Student Loan Repayments May Cost More Than The Amount Borrowed
Changes to repayment rules for Federal student loans offers borrowers flexibility to manage their debts, as outlined in a recent New York Times article. However, not only do the recent changes provide assistance for current borrowers, potential student loan borrowers can plan ahead. Our recommendations are outlined, alongside excerpts of the article in italics.
Rising default rates are a warning for potential borrowers to understand the risks of borrowing and explore all possible repayment plans, before assuming loans.
More than 600,000 federal student loan borrowers who began repaying their debts in 2010 defaulted on their loans by 2012, according to federal data.
New rules for borrowers in default can help relieve the pressure of loan payments.
Under federal law, those who are in default on federal student loans may “rehabilitate” them by making nine on-time payments in amounts that are “reasonable and affordable.” Rehabilitation lets the borrower get out of default and become eligible for further federal student aid.
Some private debt collectors under contract with the government, however, were failing to offer payments that former students could afford, instead offering payments based, for instance, on a percentage of the borrower’s total debt. Such payments increased the commissions paid to collection agencies, but were often unworkable for borrowers. The collectors, Ms. Abernathy said, “were not appropriately counseling borrowers on how to get out of default.”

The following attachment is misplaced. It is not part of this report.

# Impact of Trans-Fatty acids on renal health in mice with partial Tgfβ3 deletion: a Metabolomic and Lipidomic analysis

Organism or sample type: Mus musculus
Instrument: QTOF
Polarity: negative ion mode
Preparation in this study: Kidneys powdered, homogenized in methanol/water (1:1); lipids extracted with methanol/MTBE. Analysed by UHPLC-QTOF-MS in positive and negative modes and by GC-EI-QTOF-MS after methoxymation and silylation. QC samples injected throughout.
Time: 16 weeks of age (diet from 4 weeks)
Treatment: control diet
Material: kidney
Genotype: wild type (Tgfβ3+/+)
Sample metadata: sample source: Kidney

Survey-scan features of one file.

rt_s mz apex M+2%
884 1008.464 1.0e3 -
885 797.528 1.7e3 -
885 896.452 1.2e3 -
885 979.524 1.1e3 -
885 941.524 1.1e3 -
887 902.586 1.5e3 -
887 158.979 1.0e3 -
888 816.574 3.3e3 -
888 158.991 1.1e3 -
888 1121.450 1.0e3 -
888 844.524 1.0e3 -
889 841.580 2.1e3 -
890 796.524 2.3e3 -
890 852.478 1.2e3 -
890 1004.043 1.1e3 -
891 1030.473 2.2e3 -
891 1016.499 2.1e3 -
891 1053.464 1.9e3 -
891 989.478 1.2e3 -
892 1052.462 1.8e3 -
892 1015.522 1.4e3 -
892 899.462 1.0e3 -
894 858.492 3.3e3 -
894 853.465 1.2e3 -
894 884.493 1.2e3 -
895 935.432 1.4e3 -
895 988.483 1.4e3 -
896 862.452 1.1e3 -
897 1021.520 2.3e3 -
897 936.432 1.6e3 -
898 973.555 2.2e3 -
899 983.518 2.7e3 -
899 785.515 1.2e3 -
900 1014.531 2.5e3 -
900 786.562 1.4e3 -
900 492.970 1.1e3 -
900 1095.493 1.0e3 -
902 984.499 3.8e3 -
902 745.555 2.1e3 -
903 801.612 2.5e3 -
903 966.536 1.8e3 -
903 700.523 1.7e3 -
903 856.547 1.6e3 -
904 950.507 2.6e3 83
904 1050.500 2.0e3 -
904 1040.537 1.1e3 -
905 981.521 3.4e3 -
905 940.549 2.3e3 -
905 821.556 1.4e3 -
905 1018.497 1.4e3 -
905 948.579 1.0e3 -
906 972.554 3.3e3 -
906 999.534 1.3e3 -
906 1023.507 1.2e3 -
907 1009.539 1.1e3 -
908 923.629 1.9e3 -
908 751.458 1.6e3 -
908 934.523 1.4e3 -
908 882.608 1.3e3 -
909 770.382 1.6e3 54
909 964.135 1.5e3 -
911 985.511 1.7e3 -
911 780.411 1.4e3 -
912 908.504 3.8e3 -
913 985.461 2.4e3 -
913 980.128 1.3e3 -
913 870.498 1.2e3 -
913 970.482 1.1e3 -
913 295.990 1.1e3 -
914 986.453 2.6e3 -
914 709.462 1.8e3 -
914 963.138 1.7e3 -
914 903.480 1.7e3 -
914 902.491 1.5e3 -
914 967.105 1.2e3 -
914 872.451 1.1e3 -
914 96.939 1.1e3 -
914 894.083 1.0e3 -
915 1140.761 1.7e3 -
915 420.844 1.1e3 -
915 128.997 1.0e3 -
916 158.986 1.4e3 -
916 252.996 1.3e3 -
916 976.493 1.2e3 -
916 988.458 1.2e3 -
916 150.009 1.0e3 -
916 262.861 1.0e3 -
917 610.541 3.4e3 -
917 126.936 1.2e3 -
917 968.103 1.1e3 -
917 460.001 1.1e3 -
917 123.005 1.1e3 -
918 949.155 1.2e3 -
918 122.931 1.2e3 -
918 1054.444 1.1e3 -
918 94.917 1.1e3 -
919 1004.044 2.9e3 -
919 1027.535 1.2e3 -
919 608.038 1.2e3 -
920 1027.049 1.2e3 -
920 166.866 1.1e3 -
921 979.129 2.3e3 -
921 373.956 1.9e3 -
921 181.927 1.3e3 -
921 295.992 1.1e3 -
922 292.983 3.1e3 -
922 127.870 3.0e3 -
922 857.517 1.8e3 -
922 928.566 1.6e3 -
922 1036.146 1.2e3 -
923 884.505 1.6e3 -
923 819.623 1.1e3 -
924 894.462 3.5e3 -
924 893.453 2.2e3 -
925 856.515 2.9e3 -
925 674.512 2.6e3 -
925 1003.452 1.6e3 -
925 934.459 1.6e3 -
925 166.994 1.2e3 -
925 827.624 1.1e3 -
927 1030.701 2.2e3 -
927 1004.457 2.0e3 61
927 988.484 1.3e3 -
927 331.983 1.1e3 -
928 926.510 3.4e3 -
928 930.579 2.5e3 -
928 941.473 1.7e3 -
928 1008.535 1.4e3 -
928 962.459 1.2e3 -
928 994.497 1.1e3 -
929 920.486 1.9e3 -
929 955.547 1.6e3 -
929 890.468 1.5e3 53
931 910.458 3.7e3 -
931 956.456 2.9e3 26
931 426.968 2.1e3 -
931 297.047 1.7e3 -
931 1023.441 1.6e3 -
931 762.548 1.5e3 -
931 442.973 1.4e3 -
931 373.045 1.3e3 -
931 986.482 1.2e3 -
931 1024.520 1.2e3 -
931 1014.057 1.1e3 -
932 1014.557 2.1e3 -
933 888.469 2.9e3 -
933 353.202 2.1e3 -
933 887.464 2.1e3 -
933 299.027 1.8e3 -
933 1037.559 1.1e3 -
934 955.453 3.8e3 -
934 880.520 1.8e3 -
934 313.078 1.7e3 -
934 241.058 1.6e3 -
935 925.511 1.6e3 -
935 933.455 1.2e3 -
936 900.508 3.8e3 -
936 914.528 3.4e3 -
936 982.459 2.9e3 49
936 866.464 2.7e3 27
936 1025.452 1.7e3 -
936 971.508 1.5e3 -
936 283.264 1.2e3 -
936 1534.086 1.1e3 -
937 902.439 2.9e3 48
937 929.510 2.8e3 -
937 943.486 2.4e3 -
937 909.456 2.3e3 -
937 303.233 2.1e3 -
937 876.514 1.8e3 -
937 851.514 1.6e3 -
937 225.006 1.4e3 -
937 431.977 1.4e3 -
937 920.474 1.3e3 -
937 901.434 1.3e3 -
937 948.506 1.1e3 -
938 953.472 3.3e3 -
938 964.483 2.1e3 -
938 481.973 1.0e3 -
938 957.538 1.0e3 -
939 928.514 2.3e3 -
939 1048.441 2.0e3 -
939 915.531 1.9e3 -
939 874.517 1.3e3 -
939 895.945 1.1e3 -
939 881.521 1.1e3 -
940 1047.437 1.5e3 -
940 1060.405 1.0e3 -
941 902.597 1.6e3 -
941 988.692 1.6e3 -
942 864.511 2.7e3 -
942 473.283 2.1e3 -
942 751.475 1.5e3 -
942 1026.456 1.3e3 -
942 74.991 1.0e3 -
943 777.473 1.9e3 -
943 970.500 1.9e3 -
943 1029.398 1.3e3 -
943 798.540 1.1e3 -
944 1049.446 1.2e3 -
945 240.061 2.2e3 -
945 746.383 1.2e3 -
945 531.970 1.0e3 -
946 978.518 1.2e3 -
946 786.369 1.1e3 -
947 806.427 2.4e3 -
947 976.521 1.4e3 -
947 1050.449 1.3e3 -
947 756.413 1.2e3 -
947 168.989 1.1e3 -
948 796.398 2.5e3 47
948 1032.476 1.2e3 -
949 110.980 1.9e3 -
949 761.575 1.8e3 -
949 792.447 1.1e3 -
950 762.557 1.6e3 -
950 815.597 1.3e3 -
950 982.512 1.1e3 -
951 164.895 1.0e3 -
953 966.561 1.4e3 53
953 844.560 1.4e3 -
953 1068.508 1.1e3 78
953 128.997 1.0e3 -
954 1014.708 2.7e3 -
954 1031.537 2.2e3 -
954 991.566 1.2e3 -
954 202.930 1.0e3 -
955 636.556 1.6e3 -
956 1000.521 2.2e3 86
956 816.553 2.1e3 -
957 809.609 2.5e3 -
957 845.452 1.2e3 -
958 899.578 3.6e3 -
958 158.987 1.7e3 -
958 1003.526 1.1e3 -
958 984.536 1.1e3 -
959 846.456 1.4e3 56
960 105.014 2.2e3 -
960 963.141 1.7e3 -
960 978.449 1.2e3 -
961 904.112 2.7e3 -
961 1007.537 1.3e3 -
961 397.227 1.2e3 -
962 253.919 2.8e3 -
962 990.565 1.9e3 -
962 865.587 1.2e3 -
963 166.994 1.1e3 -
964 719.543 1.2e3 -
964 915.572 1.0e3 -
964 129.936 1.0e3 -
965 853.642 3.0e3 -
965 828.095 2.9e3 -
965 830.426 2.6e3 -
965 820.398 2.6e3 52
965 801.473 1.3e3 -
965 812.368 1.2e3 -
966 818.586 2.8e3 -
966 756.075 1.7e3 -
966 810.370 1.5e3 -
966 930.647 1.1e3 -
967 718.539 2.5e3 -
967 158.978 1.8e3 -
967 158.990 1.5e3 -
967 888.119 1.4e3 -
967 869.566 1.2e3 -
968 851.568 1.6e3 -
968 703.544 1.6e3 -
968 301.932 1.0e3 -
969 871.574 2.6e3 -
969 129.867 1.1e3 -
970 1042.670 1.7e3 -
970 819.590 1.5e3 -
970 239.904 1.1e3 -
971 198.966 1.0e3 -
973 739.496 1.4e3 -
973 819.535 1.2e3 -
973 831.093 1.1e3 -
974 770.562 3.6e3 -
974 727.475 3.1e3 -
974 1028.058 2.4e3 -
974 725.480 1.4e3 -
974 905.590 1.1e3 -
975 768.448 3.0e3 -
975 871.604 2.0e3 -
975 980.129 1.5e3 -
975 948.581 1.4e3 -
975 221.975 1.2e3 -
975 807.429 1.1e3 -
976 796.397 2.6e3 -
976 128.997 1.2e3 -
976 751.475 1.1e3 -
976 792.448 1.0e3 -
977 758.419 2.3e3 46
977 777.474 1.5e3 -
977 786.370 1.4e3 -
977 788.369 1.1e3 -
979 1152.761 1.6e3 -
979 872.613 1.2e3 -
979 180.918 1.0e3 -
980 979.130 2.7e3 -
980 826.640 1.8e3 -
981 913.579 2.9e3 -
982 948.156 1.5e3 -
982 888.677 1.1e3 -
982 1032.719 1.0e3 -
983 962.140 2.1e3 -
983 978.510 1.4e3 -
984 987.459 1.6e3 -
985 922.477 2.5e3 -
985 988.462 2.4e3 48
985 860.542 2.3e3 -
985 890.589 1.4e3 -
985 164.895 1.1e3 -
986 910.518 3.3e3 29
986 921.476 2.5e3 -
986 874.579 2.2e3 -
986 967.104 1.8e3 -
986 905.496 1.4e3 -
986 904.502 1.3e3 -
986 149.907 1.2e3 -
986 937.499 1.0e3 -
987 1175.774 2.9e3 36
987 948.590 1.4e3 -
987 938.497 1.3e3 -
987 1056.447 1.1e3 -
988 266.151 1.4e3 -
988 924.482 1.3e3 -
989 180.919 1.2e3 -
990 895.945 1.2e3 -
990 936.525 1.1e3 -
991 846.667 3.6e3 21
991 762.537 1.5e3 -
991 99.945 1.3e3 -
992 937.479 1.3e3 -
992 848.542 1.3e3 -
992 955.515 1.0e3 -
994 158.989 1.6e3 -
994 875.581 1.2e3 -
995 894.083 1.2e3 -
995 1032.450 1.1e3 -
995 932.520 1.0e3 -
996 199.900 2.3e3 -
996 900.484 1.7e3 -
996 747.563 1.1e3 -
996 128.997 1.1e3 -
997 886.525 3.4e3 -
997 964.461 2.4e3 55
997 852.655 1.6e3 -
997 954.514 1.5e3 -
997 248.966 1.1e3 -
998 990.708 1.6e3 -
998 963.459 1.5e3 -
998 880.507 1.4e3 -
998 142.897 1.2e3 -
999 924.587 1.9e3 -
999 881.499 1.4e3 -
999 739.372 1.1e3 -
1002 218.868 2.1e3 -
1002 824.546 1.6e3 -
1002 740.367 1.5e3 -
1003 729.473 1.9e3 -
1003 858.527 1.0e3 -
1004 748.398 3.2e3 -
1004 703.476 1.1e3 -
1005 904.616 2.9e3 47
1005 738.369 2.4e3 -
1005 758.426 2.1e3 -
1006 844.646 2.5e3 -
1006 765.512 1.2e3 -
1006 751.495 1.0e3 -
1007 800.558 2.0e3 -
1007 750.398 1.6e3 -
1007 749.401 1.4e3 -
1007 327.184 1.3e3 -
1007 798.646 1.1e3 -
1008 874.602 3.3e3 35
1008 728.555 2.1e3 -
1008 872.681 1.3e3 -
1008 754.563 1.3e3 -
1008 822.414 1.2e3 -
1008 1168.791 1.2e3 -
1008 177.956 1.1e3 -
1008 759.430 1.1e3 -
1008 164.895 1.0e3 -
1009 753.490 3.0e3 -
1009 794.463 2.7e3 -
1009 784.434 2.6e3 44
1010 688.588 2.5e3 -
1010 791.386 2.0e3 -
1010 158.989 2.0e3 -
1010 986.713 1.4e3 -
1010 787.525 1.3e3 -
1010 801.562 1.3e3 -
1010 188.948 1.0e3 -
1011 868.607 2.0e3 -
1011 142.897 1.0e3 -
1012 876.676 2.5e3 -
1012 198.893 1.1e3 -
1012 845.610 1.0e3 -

Although the Federal government is the lender, a variety of private companies administer and collect loan payments. Borrowers will be informed of the company servicing their loans and are responsible for knowing their options for repayment.
In its final rules, the Education Department requires that borrowers who want to rehabilitate loans must first be offered a payment amount similar to what would be offered under the federal income-based repayment program. That option, meant to help borrowers who have high debt in relation to income, caps a borrower’s monthly payments at 15 percent of his or her monthly income.
Now, borrowers can get the income-based offer first, and move on to the more complex form if they reject the income-based offer for some reason.
In addition, some debt collectors had demanded minimum monthly payments without disclosing more affordable alternatives, even though federal student aid law does not require minimum payments. The rules specify that payments in rehabilitation must not be a required minimum amount.
The more borrowers know about their options the more s/he can advocate for a repayment schedule that is affordable. Borrowers have time to learn their options, as the majority of the changes will be effective as of July 1, 2014.
The opportunity costs, like delaying purchasing a home or starting a family, given the cash needed to repay student loans are other potential disadvantages of borrowing student loans. Potential borrowers would be prudent to think through all the advantages and disadvantages before signing a promissory note.